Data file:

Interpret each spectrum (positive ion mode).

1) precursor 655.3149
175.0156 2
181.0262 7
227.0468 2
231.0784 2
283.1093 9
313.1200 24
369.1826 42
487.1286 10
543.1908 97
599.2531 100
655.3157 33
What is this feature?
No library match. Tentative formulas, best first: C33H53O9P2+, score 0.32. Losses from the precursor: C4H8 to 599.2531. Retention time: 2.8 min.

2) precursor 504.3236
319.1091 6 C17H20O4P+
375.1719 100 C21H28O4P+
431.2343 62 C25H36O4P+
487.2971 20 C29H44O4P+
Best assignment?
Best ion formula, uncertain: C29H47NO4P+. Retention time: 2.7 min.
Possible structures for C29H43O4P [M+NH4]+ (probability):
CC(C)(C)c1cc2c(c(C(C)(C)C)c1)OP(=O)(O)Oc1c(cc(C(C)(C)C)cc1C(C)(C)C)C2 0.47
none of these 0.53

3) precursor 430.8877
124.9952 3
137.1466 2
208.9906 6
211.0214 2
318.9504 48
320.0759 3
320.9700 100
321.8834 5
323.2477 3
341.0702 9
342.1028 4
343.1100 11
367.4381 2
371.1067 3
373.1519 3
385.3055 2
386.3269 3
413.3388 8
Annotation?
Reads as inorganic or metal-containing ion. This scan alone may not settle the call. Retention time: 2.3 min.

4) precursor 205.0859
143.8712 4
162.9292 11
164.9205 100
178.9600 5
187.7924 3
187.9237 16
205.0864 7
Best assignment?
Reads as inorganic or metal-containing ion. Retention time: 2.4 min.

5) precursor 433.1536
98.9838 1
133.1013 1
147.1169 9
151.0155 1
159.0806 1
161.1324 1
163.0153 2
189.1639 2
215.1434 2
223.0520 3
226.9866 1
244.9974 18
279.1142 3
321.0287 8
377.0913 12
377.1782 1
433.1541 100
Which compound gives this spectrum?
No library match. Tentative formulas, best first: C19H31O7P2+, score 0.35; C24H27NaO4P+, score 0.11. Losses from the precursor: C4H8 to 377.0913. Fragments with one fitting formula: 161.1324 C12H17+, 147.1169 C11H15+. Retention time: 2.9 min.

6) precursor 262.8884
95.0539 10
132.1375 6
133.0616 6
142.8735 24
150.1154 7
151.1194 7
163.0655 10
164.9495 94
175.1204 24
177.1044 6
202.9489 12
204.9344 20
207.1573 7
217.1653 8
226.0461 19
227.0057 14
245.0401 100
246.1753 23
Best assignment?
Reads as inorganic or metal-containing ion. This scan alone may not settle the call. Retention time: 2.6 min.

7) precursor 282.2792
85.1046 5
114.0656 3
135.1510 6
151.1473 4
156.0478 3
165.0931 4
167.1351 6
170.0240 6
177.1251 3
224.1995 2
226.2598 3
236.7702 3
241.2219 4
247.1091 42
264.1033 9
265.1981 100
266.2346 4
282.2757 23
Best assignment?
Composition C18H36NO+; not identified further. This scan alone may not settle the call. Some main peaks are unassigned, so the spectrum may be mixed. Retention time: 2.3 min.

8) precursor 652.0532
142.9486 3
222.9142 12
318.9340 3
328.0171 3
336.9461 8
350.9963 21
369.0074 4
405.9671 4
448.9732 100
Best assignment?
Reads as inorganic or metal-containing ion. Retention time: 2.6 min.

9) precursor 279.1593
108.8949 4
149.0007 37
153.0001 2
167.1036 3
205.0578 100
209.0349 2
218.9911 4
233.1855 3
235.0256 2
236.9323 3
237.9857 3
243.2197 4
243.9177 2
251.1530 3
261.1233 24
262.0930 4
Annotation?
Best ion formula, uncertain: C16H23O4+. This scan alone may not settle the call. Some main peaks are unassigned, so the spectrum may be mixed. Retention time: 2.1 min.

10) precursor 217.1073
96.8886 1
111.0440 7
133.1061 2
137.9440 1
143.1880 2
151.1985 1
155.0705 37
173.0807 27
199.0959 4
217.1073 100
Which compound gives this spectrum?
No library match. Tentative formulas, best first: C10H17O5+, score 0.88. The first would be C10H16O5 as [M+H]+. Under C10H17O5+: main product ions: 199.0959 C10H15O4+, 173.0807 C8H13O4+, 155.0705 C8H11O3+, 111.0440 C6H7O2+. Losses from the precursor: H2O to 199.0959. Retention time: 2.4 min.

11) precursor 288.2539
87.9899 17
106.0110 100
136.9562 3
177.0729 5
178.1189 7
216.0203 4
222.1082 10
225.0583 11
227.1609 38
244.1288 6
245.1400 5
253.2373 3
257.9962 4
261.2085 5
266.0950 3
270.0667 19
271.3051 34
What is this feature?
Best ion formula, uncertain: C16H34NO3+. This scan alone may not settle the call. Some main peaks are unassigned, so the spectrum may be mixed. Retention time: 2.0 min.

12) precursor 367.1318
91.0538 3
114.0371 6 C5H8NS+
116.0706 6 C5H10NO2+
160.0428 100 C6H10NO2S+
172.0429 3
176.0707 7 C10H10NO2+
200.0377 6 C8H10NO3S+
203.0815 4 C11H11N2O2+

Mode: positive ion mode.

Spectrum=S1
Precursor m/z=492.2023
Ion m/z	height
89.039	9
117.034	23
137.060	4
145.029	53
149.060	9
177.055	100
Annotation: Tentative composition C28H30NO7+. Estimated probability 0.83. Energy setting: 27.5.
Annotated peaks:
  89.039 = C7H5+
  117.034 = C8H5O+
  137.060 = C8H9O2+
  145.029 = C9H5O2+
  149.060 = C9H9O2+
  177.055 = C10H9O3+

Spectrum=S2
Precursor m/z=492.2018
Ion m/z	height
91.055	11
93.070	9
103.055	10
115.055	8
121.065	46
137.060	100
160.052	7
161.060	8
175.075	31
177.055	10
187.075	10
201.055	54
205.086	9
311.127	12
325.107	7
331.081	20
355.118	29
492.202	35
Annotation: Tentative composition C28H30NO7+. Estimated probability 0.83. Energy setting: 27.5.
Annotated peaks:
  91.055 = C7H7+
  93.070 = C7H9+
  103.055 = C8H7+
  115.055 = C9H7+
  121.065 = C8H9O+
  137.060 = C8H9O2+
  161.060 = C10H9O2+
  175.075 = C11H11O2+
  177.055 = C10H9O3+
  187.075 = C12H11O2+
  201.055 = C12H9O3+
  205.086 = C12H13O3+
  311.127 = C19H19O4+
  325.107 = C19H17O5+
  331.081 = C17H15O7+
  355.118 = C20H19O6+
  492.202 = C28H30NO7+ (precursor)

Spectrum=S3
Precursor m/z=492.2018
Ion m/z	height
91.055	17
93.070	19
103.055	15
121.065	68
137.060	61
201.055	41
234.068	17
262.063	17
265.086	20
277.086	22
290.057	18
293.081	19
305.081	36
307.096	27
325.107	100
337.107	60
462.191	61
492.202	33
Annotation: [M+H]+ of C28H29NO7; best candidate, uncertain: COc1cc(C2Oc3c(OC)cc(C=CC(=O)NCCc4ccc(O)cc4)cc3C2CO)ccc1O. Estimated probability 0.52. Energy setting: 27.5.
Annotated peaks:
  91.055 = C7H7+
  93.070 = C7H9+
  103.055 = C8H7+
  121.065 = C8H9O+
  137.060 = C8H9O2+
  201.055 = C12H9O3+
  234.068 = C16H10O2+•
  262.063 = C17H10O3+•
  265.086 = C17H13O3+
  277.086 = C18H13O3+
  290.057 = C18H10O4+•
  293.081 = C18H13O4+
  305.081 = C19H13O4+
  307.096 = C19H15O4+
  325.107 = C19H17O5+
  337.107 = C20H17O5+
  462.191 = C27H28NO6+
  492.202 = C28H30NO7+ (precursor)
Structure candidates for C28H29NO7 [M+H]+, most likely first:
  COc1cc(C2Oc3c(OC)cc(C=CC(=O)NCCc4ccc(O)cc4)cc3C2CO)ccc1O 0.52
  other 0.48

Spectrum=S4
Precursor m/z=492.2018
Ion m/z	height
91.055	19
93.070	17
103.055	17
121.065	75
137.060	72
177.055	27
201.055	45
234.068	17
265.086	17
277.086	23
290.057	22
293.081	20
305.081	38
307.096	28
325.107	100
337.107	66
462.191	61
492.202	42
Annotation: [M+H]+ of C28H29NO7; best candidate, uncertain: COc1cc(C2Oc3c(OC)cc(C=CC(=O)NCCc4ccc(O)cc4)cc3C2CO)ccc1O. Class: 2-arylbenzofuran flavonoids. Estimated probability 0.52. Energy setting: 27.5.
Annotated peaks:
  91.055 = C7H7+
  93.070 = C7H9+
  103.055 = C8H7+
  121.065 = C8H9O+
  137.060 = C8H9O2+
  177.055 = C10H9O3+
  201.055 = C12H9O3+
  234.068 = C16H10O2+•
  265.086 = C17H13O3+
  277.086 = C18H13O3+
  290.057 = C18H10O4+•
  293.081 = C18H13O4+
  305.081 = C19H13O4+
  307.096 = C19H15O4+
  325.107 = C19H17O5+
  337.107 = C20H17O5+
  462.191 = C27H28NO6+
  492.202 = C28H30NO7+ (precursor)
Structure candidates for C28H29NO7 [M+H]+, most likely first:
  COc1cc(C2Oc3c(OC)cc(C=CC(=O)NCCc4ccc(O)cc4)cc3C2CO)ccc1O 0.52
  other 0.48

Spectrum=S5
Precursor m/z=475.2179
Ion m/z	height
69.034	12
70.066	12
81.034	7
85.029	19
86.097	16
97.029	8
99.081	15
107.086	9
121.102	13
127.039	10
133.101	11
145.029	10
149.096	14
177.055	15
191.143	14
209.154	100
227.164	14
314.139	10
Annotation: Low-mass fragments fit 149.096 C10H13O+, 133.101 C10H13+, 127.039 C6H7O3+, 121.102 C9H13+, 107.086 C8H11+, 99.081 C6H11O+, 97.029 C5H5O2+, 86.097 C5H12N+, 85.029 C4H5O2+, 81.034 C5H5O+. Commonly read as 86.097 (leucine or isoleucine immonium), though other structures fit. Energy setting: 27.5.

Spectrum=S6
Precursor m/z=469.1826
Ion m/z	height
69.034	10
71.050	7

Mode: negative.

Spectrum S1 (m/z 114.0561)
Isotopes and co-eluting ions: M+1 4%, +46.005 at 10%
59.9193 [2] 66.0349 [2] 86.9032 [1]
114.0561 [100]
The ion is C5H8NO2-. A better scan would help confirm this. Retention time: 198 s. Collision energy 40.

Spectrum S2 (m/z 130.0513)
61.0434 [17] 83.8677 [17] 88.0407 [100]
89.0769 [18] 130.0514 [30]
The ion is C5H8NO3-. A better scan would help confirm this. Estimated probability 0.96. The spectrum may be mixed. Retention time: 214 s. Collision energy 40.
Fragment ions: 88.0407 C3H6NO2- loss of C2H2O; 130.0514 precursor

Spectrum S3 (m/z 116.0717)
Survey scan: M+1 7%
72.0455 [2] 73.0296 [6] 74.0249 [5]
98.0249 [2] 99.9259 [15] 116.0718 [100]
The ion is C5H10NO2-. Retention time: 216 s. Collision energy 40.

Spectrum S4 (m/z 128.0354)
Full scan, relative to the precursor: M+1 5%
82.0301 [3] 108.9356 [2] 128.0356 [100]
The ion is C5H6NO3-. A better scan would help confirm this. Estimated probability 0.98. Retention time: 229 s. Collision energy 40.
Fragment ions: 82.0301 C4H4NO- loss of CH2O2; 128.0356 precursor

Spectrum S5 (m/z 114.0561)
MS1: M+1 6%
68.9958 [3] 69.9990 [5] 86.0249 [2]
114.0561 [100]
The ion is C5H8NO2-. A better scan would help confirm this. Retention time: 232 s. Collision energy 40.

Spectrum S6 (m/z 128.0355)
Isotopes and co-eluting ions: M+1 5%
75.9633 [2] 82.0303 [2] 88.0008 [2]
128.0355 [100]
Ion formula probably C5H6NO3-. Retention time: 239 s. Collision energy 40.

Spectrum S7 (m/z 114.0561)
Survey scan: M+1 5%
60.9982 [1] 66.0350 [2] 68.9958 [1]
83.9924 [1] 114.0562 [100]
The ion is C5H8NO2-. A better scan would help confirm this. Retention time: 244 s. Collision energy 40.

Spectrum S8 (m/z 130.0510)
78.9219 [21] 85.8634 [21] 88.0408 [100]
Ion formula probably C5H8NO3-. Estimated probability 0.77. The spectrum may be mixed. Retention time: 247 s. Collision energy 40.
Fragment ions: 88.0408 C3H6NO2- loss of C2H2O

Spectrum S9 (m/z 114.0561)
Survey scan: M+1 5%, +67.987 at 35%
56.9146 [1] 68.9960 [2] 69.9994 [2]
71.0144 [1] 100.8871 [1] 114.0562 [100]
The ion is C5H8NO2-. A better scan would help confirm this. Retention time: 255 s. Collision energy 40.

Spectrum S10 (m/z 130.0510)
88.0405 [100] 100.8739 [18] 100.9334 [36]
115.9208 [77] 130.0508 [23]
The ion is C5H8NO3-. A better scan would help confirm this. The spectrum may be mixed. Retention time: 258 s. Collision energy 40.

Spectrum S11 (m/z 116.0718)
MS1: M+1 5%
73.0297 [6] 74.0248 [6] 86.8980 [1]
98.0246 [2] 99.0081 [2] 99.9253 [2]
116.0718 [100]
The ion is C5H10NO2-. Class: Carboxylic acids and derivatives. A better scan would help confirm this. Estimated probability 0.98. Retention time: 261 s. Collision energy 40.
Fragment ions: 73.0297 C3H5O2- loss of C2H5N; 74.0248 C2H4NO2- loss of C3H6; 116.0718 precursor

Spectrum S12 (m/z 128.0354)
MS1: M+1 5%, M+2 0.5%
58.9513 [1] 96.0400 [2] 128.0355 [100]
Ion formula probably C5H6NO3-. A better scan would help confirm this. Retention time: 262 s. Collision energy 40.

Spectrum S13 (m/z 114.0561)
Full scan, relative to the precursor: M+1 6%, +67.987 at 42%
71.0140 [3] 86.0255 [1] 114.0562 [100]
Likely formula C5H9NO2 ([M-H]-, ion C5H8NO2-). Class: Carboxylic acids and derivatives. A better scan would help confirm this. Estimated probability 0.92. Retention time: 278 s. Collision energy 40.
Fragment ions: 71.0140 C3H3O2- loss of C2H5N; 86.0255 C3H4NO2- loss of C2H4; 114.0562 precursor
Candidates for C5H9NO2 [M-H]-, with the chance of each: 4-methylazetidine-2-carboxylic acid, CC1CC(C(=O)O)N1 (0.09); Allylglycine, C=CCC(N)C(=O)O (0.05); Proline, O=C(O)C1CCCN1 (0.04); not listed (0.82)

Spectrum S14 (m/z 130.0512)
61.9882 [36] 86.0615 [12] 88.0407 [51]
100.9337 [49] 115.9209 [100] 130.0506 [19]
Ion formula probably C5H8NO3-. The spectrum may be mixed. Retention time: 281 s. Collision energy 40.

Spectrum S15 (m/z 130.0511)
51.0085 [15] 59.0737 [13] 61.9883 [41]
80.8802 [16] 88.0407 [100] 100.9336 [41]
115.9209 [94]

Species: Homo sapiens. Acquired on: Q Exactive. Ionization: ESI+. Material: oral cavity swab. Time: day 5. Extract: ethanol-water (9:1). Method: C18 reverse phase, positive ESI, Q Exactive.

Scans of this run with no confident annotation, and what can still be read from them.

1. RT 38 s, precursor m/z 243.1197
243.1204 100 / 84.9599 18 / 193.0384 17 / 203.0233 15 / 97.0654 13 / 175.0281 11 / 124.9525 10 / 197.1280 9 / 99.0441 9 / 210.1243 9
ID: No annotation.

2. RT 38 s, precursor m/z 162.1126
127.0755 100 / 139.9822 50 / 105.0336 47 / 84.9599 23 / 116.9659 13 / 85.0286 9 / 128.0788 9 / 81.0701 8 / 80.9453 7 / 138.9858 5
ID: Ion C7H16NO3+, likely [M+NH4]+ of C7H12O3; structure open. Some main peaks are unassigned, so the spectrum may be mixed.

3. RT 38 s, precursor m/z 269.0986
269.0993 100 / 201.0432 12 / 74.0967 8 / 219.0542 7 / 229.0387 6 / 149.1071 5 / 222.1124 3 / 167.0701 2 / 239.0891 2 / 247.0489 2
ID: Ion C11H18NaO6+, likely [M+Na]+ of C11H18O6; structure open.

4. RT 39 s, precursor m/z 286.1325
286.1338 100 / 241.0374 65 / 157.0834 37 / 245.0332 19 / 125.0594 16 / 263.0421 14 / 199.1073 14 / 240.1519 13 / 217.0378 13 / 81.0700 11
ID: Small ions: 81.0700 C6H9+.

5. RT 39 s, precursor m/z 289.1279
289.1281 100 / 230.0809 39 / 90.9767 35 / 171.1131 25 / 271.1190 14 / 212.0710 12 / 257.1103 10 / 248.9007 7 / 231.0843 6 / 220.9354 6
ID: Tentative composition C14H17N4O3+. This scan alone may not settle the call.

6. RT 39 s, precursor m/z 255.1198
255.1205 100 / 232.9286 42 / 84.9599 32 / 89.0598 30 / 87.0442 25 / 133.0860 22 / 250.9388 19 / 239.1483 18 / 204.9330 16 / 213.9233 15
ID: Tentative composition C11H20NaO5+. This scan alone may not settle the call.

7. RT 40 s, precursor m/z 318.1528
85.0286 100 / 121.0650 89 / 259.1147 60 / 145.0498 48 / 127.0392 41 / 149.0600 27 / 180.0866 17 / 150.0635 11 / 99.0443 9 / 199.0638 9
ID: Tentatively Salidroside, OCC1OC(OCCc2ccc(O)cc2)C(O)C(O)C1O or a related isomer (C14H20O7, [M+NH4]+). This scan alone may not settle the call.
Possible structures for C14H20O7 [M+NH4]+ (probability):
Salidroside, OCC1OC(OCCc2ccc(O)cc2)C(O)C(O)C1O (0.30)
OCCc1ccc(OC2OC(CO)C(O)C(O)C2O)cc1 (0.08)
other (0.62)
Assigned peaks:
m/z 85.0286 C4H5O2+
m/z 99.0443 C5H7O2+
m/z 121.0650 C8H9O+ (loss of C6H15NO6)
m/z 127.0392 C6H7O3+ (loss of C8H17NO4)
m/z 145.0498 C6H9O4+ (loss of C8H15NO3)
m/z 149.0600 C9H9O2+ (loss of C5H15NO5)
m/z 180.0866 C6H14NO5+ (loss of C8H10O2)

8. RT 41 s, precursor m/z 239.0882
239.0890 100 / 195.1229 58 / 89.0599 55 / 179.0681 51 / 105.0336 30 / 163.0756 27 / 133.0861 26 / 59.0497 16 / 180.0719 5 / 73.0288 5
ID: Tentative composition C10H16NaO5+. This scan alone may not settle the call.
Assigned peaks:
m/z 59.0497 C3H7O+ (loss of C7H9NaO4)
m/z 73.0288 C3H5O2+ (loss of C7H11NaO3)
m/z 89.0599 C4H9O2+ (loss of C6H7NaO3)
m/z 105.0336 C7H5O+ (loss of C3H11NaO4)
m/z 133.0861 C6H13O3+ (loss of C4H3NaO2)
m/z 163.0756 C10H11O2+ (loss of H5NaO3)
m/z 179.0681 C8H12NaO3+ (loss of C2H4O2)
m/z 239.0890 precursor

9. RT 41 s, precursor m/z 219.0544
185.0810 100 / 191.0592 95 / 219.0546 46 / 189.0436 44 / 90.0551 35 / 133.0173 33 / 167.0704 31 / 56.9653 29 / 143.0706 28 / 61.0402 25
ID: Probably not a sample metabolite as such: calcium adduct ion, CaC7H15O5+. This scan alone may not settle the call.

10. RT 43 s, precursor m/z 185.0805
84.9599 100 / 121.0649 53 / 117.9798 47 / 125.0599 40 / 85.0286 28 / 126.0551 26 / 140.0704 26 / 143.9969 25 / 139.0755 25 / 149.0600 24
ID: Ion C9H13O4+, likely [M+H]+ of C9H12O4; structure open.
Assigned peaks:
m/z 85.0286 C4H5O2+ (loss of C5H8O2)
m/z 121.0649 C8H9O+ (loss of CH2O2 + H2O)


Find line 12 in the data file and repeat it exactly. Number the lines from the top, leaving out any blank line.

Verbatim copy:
599.2531 100